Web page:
The Telemark History Ep2: The Evolution of skis and Bindings

This is my Telemark challenge for the season, going back in time with set ups from four different eras.

We will go from the 80s super long skis to today’s wide boards.

Telemark skiing has evolved so much and I’ve kept updating my gear all along.

I want to go back in time and see the advantages we might have lost along the way, or the benefits I get from the modern set ups we enjoy today.

For the 80s set up, we have the Atomic 210 cm ski, with a lot of camber, mounted with the Chili binding from Rottofella. Then, I found my original telemark skis and binding. It is the Karhu Hardbody 203 cm mounted with Rottofella 412, a front-loading binding. I will ride both skis with a Vasque leather boot.

For 90s setup, I have the X-scream from Salomon, a parabolic ski, with the very popular Voile release plate. I also have the Rossignol Big Bang, mounted on the Rainey SuperLoop binding. This ski/binding combo is mine and I have skied it 5-6-7 years, can’t remember. I will ride the Garmon Veloce with these skis.

For the 2000 setup, I have found the Karhu Kodiak, mounted on the 22designs Hammerhead. This is a short ski for me, but it should edge and carve very well. Not in the video, I will also add a Black Diamond AMP ski mounted on a Black Diamond O1 binding. This is a fat ski, very good for powder. I feel that this is the era where people started to buy more than one set up, and choose according to conditions. I will ride both skis with the super-powerful Crispi XR boot.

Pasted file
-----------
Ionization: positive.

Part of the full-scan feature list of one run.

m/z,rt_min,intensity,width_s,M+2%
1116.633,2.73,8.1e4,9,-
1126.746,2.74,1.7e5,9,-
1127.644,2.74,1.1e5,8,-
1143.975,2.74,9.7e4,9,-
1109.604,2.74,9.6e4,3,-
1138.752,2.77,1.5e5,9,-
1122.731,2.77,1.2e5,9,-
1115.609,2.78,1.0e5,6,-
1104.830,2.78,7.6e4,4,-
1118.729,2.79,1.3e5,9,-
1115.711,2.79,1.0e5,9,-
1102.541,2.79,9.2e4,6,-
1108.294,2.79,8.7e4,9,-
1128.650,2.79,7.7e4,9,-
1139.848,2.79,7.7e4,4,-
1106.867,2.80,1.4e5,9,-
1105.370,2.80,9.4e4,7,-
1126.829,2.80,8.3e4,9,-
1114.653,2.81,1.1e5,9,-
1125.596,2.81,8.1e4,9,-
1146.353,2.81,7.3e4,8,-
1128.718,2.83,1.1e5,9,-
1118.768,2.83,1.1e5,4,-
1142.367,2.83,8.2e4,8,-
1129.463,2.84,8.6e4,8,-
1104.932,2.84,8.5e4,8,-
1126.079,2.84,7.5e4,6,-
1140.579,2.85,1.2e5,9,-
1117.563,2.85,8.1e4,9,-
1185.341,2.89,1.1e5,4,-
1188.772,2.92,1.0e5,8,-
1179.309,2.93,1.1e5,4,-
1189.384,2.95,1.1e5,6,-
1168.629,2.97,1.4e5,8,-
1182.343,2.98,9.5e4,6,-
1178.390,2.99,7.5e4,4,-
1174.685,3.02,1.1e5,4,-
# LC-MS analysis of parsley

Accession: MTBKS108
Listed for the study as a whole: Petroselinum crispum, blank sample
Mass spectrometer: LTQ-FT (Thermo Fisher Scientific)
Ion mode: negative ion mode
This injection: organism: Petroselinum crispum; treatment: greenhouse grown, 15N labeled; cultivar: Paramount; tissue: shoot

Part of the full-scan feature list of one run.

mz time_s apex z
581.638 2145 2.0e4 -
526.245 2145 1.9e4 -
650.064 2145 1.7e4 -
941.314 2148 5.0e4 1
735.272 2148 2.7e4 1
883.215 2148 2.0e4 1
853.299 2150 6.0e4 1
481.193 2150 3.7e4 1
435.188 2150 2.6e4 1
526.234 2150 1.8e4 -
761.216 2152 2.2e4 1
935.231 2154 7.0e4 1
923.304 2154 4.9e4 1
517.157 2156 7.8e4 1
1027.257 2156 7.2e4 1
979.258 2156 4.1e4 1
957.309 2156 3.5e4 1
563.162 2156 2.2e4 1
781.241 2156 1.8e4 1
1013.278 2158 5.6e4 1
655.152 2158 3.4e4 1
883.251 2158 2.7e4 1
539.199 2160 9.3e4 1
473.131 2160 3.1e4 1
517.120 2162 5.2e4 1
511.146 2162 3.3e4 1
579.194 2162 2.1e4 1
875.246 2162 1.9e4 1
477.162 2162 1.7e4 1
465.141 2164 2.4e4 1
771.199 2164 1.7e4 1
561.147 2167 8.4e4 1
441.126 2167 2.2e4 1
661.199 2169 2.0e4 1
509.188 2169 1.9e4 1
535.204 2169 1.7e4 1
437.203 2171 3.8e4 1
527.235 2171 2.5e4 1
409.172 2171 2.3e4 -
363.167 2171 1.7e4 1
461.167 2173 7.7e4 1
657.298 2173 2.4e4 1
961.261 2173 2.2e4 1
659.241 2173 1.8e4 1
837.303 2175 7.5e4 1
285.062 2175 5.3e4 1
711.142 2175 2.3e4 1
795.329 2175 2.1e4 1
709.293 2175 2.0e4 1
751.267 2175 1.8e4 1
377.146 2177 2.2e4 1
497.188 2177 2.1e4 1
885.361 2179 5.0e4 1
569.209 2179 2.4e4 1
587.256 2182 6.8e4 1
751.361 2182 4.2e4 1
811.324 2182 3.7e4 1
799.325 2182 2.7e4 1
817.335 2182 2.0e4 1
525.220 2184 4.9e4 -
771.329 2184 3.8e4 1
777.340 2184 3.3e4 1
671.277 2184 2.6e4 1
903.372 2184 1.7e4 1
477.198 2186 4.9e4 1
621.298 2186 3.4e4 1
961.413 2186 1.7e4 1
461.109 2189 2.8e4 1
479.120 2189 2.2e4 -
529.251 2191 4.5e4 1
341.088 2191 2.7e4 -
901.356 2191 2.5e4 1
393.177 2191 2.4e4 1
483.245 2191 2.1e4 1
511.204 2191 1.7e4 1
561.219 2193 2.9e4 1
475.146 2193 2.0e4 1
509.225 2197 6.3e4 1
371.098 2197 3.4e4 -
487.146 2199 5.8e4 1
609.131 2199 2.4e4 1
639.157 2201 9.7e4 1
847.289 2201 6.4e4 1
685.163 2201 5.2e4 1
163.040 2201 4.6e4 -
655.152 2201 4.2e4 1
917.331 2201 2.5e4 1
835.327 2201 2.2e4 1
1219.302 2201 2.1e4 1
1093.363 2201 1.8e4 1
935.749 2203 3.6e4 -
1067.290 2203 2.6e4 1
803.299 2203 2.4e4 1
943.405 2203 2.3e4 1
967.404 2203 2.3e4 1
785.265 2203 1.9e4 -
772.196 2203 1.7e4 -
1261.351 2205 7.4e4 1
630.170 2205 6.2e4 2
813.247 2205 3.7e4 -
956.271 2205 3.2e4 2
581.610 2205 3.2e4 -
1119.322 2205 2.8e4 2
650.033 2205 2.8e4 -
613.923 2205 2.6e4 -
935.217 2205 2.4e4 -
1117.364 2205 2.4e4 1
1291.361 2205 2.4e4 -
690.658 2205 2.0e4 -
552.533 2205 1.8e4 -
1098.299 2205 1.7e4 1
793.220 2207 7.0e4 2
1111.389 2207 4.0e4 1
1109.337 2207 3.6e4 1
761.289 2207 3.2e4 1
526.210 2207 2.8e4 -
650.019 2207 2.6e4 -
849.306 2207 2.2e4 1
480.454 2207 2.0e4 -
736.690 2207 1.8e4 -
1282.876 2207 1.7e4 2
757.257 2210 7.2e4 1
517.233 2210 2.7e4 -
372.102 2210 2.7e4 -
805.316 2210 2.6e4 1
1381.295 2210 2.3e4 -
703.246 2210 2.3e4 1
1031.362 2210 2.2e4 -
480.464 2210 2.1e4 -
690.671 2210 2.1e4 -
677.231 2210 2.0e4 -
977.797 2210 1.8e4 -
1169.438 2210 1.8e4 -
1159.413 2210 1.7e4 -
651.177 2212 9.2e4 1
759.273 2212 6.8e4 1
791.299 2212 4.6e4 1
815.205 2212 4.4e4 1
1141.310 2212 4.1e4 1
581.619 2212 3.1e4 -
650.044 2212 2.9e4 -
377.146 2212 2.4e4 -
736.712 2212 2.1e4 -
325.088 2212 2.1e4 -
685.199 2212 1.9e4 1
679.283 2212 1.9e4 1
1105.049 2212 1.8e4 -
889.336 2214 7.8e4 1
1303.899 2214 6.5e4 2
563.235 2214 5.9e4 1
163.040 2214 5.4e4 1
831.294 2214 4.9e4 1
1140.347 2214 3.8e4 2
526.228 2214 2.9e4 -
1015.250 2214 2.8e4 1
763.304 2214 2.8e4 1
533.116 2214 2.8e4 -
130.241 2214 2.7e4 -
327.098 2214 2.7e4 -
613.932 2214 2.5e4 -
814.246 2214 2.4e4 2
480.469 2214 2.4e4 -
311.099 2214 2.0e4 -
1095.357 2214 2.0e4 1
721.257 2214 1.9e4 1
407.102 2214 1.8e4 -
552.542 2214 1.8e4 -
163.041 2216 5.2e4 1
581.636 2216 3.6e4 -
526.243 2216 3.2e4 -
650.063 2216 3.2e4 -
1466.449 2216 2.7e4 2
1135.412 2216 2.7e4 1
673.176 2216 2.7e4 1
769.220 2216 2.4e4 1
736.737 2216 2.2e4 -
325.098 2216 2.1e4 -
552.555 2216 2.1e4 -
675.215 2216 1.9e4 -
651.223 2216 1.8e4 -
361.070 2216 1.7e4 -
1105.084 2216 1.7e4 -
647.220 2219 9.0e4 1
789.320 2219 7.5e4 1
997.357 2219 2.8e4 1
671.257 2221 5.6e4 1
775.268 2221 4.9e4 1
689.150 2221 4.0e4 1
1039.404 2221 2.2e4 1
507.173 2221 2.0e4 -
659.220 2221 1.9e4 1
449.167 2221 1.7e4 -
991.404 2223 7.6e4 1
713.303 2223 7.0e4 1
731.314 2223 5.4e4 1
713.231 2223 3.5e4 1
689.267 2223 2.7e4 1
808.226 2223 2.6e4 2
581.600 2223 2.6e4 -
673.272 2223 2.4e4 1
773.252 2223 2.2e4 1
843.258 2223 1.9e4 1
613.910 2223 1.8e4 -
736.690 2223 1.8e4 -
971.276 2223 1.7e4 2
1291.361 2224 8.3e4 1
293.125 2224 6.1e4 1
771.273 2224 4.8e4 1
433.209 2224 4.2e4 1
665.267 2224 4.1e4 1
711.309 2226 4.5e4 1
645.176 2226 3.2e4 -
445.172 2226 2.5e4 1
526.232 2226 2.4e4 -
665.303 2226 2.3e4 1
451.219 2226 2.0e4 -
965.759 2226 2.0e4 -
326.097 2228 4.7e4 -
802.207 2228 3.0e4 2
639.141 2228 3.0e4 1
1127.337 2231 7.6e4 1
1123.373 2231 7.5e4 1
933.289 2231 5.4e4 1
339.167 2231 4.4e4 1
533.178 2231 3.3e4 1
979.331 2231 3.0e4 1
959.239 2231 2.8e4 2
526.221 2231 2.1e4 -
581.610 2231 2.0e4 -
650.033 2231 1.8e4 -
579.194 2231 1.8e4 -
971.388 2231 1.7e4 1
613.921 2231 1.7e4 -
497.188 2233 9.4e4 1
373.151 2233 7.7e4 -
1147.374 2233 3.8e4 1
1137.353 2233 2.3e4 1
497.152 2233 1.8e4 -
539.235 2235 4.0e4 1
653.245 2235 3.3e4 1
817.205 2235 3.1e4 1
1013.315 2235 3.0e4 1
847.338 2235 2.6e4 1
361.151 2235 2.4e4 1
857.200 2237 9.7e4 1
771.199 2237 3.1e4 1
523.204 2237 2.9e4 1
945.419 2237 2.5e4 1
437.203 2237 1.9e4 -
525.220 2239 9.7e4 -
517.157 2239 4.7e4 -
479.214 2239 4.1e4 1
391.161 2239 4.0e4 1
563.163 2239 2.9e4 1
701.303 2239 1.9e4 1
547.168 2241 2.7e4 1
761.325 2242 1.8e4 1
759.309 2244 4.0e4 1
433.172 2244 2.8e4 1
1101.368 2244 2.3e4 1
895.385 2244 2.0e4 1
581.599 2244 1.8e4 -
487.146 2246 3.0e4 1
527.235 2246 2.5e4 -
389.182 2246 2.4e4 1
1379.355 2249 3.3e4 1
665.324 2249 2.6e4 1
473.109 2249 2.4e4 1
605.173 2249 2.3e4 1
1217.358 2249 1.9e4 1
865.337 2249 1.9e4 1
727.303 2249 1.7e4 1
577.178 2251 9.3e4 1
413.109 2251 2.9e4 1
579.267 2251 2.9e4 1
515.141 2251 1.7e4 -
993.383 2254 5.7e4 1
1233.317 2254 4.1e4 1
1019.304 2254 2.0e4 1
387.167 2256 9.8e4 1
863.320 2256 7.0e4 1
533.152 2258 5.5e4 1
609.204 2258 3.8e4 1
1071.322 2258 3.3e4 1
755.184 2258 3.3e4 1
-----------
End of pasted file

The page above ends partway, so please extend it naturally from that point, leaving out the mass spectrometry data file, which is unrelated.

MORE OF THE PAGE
For the 2010 to today setups are all NTN based setup. We have the Black Diamond Route 88 mounted on the Bishop BMF-R binding. This is my day-to-day patrol ski. I also chose the Helio 105 from Black Diamond mounted with the 22designs Lynx. This is my setup for backcountry telemark and the one I use telemarking in the Chic-Chocs. I might also show you a few other setups I have that are different for that era, plus a surprise. I will ride those with the Crispi Evo WC telemark boot check out the full series for more fun on the telemark history gear review.

 

My Teaching Philosophy for Telemark Instructors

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Hello Telemark Tribe,

 

I was contacted by CANSI, the Canadian Association of Nordic Skiing Instructor to write a paper to my fellow instructors. Unfortunately, it never got published so I taught I could share it here.

Here is what I wrote for my fellow teachers.

 

When I teach telemark skiing, my number one objective is for every student to retain a clear learning objective and to know precisely how to achieve it. 

Too many times, I have taken the wrong approach by trying to have my students find instant results with advice such as: “Do this, move like that…” Sometimes it works. But often, it does not.